Studies indicate that rivers are the overwhelming drivers for transiting millions of tons of plastic into the world’s oceans every year. A recent study spearheaded by The Ocean Cleanup, conducted in collaboration with researchers from Wageningen University, Delft University of Technology, Utrecht University, and the Helmholtz Centre for Environmental Research, found that 1000 rivers account for 80% of global annual emissions. Earlier, a 2018 study stated that 10 river systems – one of which is the Mekong River – carry between 88 and 95% of the plastic that ends up in the oceans.

To be sure, the threats to human health and habitats from the plastic crisis are enormous. Riverine and marine species ingest or are entangled by plastic debris, which causes severe injuries and death. Scientists warn that plastic pollution threatens food safety and quality, human health, coastal tourism, and contributes to climate change. Under the influence of solar UV radiation, wind, currents and other natural factors, plastics break down into small particles called microplastics (particles smaller than 5 mm) or nanoplastics (particles smaller than 100 nm). The small size makes them easy for aquatic life to ingest accidentally.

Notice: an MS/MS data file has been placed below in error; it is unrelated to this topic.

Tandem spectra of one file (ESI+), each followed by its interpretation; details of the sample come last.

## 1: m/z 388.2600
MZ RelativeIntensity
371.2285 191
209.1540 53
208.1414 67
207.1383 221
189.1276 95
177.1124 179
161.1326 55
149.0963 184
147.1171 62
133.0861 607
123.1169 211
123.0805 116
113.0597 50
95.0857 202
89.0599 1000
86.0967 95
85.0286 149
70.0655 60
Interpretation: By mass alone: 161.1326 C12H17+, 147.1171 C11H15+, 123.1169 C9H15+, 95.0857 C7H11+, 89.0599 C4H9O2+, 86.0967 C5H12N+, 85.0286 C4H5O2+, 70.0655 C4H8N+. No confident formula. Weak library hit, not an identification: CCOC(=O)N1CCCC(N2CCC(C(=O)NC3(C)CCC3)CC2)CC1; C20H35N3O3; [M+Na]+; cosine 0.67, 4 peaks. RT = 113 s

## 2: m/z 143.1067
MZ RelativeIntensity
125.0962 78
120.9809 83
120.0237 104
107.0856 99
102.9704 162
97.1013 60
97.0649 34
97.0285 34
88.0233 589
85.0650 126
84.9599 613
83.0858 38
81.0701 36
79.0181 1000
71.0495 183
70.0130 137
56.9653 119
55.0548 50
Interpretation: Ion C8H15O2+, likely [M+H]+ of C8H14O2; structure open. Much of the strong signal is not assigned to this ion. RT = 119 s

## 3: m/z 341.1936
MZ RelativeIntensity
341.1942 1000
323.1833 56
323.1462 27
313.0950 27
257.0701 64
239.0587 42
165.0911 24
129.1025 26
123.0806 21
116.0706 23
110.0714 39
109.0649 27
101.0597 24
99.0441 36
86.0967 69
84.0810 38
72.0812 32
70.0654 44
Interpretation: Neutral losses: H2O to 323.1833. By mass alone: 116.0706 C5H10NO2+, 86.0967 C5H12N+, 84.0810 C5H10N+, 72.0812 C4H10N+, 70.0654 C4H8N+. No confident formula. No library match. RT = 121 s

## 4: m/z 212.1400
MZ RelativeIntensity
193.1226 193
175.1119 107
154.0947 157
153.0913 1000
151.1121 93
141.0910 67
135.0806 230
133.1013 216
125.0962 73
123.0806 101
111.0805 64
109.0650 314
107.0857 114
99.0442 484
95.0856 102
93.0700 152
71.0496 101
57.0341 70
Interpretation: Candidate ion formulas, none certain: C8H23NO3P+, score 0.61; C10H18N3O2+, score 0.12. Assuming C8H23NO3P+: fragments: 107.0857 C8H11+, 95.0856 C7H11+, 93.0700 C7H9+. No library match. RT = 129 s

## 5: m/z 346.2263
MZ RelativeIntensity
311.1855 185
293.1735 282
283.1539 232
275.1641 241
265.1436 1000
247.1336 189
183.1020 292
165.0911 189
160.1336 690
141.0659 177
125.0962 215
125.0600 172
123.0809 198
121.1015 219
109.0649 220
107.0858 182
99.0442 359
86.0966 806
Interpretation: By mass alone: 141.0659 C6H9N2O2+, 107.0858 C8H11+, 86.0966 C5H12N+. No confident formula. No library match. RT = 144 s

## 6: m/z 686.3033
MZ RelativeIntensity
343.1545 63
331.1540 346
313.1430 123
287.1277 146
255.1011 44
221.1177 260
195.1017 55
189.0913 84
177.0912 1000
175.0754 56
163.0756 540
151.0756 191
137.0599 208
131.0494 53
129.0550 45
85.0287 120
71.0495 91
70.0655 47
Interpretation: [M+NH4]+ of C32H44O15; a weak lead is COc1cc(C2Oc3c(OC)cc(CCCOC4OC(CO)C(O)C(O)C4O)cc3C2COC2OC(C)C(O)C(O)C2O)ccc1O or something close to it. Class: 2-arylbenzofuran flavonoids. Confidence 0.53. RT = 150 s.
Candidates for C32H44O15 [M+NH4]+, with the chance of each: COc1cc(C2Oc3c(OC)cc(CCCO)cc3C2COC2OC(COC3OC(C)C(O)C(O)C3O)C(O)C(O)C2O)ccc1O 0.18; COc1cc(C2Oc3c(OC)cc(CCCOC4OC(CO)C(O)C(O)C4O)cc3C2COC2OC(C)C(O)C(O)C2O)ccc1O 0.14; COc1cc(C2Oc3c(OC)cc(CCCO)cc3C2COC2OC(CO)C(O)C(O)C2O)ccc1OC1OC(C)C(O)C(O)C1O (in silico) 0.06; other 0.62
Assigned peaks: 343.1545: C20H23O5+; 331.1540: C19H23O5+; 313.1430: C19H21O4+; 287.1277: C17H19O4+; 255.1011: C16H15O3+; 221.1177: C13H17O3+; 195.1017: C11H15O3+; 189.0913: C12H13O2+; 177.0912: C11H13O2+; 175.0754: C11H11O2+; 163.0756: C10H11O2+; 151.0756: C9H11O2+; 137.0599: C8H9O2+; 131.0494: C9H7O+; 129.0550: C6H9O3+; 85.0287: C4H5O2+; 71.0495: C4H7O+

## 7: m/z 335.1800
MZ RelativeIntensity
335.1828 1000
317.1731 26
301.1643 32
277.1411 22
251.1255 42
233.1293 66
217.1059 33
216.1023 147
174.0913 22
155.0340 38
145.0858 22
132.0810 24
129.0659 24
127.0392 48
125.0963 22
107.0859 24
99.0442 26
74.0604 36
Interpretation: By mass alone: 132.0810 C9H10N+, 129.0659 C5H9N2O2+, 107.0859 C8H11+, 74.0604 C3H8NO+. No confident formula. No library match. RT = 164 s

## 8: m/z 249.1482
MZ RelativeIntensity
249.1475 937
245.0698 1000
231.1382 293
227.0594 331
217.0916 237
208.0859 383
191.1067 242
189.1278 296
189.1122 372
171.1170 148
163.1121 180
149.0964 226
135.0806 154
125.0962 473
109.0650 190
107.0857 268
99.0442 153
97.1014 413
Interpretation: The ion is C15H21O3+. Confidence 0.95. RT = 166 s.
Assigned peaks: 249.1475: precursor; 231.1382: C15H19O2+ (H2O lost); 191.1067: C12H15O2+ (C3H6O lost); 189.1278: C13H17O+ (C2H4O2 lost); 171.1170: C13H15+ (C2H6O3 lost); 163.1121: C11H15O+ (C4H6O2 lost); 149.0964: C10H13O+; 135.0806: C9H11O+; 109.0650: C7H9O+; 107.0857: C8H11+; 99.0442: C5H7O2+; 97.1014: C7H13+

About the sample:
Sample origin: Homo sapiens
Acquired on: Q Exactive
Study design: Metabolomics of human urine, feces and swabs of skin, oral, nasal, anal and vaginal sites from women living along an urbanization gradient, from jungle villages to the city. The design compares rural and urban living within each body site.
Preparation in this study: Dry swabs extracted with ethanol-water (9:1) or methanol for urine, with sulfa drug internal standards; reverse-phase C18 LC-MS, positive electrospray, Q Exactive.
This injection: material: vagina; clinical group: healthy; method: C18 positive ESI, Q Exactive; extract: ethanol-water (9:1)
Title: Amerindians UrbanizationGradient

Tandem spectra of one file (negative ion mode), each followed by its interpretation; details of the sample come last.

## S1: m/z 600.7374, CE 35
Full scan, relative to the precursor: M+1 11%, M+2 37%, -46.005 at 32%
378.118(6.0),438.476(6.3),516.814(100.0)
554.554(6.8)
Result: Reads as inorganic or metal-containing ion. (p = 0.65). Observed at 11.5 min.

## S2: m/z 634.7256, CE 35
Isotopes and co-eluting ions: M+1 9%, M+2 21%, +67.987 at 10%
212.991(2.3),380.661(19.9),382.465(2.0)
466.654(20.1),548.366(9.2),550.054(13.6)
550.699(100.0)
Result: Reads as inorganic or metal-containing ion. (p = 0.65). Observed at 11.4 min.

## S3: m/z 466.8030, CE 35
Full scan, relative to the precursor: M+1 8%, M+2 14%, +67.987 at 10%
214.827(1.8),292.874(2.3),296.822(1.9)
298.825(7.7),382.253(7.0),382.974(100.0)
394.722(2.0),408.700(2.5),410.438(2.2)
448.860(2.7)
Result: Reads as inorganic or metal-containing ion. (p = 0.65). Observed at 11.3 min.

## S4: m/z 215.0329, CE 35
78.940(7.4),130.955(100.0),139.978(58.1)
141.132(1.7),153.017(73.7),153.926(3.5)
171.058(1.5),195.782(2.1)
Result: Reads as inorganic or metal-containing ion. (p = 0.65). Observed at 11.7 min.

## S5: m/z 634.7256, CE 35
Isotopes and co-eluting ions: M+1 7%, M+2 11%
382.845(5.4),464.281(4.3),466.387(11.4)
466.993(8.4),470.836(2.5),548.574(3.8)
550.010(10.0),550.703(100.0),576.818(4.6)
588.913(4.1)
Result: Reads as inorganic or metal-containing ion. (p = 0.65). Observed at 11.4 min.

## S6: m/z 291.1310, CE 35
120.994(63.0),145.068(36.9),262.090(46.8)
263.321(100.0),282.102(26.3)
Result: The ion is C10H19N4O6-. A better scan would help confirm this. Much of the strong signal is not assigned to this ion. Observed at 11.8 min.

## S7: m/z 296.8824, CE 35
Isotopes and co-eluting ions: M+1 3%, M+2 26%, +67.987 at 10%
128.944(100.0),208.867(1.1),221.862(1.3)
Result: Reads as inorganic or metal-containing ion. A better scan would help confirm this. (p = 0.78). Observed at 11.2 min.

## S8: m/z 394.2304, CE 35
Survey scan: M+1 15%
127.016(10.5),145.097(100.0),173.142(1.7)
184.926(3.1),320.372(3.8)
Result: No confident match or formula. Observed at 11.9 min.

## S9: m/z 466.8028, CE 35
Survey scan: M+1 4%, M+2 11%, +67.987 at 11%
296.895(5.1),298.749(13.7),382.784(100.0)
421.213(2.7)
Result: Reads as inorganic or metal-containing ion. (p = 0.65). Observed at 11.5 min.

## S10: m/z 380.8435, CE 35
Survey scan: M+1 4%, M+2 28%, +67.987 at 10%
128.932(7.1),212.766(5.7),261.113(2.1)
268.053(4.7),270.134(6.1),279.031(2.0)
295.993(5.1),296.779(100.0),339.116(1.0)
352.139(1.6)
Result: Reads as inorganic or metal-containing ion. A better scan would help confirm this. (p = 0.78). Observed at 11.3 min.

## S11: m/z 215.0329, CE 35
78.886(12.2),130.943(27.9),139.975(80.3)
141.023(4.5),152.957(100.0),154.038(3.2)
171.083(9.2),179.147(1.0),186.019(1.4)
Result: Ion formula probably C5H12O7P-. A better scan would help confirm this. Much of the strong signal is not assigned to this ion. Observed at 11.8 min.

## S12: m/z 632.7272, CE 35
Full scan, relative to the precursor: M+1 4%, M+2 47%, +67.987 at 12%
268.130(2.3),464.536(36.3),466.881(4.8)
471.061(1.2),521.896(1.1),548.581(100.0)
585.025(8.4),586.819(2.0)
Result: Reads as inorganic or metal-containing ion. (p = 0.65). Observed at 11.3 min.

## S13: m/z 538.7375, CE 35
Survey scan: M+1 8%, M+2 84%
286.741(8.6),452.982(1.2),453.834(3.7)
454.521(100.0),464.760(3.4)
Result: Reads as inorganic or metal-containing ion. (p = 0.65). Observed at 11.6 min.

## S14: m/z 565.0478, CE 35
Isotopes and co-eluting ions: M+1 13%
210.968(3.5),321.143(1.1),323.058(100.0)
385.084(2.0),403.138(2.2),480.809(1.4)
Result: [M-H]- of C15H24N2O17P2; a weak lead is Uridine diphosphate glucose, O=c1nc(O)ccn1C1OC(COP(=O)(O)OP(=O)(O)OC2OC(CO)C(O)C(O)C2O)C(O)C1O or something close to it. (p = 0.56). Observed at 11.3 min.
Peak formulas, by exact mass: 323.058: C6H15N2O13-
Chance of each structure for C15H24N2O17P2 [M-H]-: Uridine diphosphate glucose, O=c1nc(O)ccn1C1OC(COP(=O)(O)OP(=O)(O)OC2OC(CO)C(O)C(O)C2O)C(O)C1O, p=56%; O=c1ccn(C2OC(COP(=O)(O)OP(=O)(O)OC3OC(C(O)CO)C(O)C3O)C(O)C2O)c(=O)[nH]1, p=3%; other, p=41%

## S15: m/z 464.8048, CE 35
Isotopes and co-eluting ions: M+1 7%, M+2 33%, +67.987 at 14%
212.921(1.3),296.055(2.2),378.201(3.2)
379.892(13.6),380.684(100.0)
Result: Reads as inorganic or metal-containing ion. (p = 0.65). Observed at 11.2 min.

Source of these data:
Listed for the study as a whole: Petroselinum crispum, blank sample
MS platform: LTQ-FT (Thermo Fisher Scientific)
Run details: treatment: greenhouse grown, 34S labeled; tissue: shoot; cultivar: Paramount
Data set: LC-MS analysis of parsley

Monitoring the Mekong River

The UN Environment Programme (UNEP), with the advisory support of Google and the technical expertise of the Geoinformatics Center (GIC) of the Asian Institute of Technology, recently concluded CounterMEASURE II, a project funded by the Government of Japan to fight plastic pollution in the Mekong River by leveraging citizen science and artificial intelligence (A.I.) to understand the magnitude of the problem.

One of the main challenges of fighting plastic pollution is determining how exactly it enters – or “leaks” – into bodies of water, GIC Associate Director Dr. Kavinda Gunasekara explained. GIC’s team of scientists contributed digital tools and machine learning models to detect plastic litter in the environment, as well a macro plastic survey with local partners, and identified plastic leakage source hotspots and plastic pathway maps using geospatial techniques.